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The Portable Document Format: An Analysis of PDF Accessibility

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Today, PDFs are frequently used as part of the preservation of historical documents in libraries, and they are also one of the most used formats on the web when sharing information. Unfortunately, most shared documents are not accessible, especially for users with disabilities. To solve this problem, we propose to relate accessibility techniques for PDF documents in accordance with the Web Content Accessibility Guidelines (WCAG) 2.1. As a case study, we have selected a random sample of 10 documents related to the modern architectural heritage of Quito. The authors applied a combined method to check accessibility in PDFs with the help of the PDF Accessibility Checker version 3.0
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The Portable Document Format: An Analysis
of PDF Accessibility
Patricia Acosta-Vargas1,2(&), Mario Gonzalez1,
Maria Rosa Zambrano1,3, Ana Medina1, Noah Zweig1, and
Luis Salvador-Ullauri2
1 Universidad de Las Américas, Vía a Nayón, Quito, Ecuador
{patricia.acosta,mario.gonzalez.rodriguez,
maria.zambrano.torres,anagabriela.medina, noah.zweig}@udla.edu.ec
2 Universidad de Alicante, San Vicente del Raspeig, Alicante, Spain
lasu1@alu.ua.es
3 Universidad Politécnica de Madrid, Madrid, Spain
Abstract. Today, PDFs are frequently used as part of the preservation of historical documents
in libraries, and they are also one of the most used formats on the web when sharing
information. Unfortunately, most shared documents are not accessible, especially for users
with disabilities. To solve this problem, AQ1 we propose to relate accessibility techniques for
PDF documents in accordance with the Web Content Accessibility Guidelines (WCAG) 2.1.
As a case study, we have selected a random sample of 10 documents related to the modern
architectural heritage of Quito. The authors applied a combined method to check accessibility
in PDFs with the help of the PDF Accessibility Checker version
3.0,
The results revealed that the accessibility barriers that are repeated in most
documents are related to the content and the natural language of the analyzed
PDFs. The analysis applied in this investigation can contribute to future works
to generate more inclusive PDF documents.
Keywords: Accessibility Digital documents Portable document PDF techniques
WCAG 2.1
1 Introduction
Presently, portable document formats (PDF) are an essential element of information
excellence. PDF documents are increasingly used as part of the preservation of
historical documents in libraries and are often shared on the web. Nevertheless, not all
PDFs offer universal access. To solve this problem, we apply the PDF techniques of
the Web Content Accessibility Guidelines (WCAG) 2.1 [1]. In this study, we take as a
case study a random sample of 10 documents in PDF format that refers to the modern
architectural heritage of Quito and is stored in a digital format. In the evaluation of the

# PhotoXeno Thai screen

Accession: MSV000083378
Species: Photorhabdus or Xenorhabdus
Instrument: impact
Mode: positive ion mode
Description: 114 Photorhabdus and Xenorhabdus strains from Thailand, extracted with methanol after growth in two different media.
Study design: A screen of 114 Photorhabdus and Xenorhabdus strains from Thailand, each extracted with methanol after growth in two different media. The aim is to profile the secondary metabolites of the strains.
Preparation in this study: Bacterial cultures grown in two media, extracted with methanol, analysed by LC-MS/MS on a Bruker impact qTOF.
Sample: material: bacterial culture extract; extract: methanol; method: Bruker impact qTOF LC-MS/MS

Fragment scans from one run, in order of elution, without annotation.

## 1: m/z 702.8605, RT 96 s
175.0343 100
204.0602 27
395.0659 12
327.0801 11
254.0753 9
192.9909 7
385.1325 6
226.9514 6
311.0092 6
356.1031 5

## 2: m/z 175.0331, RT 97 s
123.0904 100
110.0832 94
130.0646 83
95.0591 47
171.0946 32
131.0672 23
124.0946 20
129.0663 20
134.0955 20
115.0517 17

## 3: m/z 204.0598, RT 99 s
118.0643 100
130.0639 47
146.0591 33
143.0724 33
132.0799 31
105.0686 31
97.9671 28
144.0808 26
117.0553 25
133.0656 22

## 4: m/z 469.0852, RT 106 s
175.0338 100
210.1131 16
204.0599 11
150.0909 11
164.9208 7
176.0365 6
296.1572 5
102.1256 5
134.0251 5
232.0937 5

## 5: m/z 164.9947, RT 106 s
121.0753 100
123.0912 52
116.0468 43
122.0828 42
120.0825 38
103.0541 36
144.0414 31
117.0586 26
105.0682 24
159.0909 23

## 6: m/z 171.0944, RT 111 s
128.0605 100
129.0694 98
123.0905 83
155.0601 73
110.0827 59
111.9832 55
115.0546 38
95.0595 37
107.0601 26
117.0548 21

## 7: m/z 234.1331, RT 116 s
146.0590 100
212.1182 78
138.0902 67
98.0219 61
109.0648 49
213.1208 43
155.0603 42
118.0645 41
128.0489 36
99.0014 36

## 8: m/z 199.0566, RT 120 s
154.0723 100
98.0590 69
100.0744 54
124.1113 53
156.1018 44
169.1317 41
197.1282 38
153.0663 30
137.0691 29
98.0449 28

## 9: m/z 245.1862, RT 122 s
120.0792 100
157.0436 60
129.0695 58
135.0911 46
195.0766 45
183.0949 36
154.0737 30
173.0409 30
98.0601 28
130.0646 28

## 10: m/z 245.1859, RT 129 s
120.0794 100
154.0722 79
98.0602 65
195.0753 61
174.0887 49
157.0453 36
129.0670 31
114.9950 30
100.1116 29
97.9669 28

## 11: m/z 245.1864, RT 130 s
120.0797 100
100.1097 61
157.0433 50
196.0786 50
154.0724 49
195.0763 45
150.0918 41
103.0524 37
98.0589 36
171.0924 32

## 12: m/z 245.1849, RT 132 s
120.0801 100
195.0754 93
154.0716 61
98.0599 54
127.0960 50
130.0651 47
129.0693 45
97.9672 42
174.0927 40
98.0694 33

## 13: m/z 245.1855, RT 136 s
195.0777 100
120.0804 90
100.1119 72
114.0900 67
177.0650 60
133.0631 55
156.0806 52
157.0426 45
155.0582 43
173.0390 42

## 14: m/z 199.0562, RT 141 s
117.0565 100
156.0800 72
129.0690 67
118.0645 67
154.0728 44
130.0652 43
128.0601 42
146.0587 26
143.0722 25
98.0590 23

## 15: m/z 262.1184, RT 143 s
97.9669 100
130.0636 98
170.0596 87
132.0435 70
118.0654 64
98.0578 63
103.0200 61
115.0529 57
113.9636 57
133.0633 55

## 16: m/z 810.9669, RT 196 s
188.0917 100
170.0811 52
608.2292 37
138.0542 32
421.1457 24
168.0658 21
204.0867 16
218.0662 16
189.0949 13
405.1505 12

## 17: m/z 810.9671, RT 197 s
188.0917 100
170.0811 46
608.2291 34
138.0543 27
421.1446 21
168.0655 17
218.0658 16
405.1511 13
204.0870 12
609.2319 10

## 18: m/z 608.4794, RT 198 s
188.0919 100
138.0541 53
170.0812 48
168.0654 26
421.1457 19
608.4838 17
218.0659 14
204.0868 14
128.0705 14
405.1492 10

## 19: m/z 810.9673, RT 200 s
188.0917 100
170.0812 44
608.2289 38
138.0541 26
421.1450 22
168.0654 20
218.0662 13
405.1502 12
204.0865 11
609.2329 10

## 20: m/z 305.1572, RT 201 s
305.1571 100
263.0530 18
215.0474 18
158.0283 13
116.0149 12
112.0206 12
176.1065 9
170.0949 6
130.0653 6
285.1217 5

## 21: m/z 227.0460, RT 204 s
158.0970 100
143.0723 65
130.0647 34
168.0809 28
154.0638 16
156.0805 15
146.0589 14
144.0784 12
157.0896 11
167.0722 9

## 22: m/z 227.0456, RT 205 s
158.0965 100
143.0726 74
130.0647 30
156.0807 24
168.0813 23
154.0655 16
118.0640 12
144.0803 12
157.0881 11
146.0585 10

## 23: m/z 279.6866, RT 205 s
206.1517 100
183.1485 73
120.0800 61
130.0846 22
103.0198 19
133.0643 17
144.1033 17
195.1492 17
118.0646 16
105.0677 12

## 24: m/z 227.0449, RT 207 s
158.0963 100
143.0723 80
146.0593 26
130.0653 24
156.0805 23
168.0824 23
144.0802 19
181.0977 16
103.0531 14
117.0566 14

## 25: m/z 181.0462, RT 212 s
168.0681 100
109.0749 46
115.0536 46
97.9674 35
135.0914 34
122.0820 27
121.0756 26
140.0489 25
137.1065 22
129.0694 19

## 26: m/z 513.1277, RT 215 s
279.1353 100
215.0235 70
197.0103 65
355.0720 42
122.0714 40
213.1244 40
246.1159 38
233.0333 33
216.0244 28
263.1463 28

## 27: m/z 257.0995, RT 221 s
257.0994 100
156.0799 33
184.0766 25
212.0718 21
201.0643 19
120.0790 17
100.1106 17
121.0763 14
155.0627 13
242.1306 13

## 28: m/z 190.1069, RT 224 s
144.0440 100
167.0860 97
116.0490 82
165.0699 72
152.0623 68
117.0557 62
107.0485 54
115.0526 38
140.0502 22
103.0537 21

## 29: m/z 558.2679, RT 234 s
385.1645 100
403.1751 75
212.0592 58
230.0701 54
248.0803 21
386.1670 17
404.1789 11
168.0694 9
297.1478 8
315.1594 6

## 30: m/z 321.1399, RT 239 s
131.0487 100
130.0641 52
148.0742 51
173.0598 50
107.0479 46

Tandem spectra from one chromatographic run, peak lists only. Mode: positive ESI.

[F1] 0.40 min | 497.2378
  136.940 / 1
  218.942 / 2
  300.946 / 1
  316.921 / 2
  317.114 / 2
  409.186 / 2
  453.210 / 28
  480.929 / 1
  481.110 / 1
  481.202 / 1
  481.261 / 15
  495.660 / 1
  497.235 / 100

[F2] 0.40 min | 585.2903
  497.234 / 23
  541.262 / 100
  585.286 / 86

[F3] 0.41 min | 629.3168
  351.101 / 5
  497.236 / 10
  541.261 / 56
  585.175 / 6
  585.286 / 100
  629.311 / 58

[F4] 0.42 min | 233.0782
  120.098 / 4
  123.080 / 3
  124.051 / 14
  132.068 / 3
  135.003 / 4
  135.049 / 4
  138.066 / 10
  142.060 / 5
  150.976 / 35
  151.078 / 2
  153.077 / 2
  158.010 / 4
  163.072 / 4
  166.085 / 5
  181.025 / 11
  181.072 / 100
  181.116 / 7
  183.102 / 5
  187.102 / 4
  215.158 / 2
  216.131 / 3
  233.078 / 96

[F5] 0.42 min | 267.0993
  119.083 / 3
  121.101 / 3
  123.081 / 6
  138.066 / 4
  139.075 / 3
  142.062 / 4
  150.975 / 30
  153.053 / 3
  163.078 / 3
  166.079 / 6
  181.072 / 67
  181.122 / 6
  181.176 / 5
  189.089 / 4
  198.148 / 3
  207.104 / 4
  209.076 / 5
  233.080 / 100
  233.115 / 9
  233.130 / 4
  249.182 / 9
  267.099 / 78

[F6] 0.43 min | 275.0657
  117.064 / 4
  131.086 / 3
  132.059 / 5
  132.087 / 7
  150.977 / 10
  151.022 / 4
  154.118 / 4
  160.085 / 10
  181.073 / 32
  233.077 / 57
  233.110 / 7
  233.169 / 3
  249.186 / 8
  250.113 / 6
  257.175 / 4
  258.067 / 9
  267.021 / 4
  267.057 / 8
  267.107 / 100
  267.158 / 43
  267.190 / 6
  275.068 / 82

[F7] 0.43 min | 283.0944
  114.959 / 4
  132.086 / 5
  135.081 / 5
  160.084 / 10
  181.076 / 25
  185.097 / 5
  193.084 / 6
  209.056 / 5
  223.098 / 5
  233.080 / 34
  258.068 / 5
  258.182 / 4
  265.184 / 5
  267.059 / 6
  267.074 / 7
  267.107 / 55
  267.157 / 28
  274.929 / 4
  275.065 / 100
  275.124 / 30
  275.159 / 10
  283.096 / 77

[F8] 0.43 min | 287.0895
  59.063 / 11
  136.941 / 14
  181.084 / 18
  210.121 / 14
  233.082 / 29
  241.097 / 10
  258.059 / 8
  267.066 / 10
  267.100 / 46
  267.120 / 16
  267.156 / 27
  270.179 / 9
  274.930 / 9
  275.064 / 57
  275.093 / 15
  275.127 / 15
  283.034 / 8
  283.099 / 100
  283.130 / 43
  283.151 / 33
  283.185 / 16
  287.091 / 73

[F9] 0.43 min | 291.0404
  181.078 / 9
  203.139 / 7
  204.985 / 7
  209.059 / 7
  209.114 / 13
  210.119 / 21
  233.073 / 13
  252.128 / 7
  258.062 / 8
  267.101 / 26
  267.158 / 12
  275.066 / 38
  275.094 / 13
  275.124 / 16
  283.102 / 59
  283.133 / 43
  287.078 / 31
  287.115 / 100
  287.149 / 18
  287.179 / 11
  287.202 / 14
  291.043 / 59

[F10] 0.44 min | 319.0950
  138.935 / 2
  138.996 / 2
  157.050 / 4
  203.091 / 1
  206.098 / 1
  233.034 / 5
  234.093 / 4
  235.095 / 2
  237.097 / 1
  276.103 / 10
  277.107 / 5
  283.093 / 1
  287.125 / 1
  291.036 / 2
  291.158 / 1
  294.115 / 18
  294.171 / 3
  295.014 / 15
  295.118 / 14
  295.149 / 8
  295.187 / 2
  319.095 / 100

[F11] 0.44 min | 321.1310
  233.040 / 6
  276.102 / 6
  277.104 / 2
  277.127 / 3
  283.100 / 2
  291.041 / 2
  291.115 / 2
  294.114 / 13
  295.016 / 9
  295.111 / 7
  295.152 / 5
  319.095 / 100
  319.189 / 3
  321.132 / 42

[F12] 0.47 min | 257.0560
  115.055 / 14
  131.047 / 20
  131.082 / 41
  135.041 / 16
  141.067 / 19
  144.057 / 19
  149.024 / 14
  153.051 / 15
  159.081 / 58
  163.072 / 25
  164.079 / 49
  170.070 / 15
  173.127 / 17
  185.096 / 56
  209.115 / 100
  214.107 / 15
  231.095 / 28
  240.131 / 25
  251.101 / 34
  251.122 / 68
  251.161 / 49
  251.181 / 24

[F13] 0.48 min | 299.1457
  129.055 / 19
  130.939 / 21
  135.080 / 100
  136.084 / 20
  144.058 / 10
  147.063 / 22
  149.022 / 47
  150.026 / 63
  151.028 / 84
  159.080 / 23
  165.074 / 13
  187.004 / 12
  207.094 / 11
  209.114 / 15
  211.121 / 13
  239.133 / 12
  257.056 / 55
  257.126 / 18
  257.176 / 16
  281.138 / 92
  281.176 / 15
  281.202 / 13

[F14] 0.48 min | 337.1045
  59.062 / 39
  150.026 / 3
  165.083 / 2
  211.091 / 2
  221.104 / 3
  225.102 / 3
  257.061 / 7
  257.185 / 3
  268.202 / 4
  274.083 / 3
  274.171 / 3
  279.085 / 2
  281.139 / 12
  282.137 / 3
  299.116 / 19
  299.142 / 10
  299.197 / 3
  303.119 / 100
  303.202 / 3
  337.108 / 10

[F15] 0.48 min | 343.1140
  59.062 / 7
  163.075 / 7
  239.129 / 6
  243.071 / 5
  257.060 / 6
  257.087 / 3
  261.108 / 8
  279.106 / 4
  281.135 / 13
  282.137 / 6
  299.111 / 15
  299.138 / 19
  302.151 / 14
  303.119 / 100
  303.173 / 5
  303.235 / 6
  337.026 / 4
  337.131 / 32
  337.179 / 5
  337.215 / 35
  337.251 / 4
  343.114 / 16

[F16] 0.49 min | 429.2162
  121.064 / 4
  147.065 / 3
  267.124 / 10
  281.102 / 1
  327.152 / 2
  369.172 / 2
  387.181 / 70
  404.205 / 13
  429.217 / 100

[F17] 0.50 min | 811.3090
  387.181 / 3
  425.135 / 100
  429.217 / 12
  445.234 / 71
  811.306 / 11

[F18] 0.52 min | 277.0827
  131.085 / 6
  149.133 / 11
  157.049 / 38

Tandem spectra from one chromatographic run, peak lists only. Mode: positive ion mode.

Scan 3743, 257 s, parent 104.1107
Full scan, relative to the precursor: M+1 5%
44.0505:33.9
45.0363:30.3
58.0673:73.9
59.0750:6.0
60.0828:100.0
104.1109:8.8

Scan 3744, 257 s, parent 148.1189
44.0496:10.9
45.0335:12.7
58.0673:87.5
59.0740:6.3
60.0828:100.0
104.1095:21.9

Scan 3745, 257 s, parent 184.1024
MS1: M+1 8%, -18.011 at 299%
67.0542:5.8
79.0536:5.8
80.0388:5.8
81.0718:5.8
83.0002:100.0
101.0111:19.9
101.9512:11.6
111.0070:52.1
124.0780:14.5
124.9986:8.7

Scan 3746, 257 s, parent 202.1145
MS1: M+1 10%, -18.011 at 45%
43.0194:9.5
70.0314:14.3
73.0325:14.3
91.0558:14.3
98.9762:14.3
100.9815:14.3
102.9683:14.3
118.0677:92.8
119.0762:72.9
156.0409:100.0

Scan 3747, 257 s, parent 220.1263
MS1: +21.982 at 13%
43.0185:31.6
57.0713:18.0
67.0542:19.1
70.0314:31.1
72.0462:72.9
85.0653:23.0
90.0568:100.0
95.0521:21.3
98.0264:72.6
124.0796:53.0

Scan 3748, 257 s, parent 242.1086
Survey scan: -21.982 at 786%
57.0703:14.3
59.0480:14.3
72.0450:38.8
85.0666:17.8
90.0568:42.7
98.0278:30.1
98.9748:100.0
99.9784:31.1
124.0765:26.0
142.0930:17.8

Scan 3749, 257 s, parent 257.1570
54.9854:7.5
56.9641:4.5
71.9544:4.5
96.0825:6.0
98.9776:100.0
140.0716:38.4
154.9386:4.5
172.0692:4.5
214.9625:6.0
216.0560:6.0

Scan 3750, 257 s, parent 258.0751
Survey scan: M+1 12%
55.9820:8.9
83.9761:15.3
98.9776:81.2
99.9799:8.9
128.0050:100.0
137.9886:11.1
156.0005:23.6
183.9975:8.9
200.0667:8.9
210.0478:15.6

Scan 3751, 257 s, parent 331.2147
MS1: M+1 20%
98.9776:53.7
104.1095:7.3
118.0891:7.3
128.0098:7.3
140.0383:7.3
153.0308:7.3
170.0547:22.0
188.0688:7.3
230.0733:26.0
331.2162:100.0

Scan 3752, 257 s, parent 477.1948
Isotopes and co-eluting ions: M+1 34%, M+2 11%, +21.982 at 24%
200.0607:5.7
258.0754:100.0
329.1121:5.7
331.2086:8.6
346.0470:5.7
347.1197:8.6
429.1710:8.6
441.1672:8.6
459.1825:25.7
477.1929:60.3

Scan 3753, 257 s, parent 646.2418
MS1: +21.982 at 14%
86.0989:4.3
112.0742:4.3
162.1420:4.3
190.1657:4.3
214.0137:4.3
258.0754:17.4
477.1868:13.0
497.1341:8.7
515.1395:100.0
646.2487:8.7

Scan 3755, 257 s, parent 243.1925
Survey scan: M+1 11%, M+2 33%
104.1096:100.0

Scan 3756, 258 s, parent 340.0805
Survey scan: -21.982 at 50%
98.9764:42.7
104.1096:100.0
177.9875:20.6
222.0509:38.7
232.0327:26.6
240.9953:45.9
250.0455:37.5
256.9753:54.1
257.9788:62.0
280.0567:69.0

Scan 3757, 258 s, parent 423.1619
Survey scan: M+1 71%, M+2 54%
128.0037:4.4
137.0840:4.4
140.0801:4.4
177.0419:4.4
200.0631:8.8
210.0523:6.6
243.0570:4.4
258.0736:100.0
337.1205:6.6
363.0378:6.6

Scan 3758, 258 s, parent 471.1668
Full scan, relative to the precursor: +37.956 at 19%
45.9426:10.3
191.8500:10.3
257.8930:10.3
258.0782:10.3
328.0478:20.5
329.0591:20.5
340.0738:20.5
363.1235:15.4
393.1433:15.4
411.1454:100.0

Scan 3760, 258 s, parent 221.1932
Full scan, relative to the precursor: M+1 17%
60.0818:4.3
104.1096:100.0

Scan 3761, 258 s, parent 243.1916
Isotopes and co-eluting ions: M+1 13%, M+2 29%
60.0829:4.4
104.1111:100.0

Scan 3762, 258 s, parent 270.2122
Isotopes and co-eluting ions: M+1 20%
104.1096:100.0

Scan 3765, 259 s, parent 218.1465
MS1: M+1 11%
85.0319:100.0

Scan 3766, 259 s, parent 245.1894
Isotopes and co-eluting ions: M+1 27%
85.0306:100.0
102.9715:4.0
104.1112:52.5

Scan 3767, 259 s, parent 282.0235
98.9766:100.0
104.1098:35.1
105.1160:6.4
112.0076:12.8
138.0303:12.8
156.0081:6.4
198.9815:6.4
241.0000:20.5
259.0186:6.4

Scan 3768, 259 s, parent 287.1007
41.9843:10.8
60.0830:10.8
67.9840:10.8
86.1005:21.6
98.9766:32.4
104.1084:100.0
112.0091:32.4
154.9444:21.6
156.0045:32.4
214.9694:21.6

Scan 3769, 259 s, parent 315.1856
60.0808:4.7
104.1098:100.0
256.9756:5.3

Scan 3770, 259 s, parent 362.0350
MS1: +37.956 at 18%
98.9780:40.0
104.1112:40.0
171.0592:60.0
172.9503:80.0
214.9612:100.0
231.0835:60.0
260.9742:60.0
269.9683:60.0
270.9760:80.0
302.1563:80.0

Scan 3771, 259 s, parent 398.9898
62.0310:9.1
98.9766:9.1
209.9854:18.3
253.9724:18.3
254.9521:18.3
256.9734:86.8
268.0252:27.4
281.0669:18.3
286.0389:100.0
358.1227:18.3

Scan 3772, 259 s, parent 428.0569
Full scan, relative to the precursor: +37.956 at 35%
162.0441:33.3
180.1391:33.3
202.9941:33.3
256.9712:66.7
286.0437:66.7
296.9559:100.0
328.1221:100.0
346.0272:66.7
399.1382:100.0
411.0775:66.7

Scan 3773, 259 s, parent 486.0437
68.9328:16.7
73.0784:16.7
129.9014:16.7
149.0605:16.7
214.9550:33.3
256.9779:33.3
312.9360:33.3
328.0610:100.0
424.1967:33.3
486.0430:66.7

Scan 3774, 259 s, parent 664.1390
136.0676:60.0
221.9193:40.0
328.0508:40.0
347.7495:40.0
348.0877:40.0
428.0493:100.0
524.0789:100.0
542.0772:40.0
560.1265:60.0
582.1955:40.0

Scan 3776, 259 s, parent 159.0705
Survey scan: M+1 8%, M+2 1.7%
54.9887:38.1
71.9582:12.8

documents, we use the PDF Accessibility Checker version 3.0, which showed that
libraries had not been concerned about providing accessible documents under
© The Editor(s) (if applicable) and The Author(s), under exclusive license to
Springer Nature Switzerland AG 2020
2 P. Acosta-Vargas et al.
I. L. Nunes (Ed.): AHFE 2020, AISC 1207, pp. 19, 2020.
https://doi.org/10.1007/978-3-030-51369-6_28
minimum accessibility standards. The PDFs became the first digital format to distribute the
documentation on the Internet; PDF files enable the whole integration combination of
various kinds of content, like text, images, videos, and forms.
The rest of the article is structured as follows: in Sect. 2 we show the background, in
Sect. 3 we depict the methodology and, therefore, the case study, in Sect. 4 we to show the
results and, the discussion, and finally, in Sect. 5, we tend to incorporate our conclusions and
propose future analyzes.
2 Background and Related Work
Accessibility refers to how users can communicate, interact, and navigate the web with ease.
To better the level of accessibility, the Web Content Accessibility Guidelines 2.1 (WCAG
2.1) proposes 4 principles of accessibility, 13 guidelines and 78 compliance criteria, and
some sufficient techniques and advisory techniques. The four principles of web accessibility
are 1) perceptible, 2) operable, 3) understandable and 4) robust [1].
Uebelbacher et al. [2] indicate that the research presents the PDF Accessibility Checker
2.0 tool that allows for automatic testing of those 108 test conditions that can be thoroughly
tested automatically. The tool promotes PDF accessibility among a full group of users and
has the potential to increase compliance of PDF documents with the respective accessibility
standard.
Furthermore, Ahmetovic et al. [3] argue that accessing mathematical formulas inside
digital documents is a challenge for blind people; in specific, the formats of documents
designed for printing, such as PDF, structure the mathematical content for visual access only.
While there are accessibility characteristics for presenting nonvisual PDF content, formula
support is limited to supporting alternative text that can be read on a screen reader or shown
in a braille bar. Nevertheless, the procedure of introducing replacement text is left to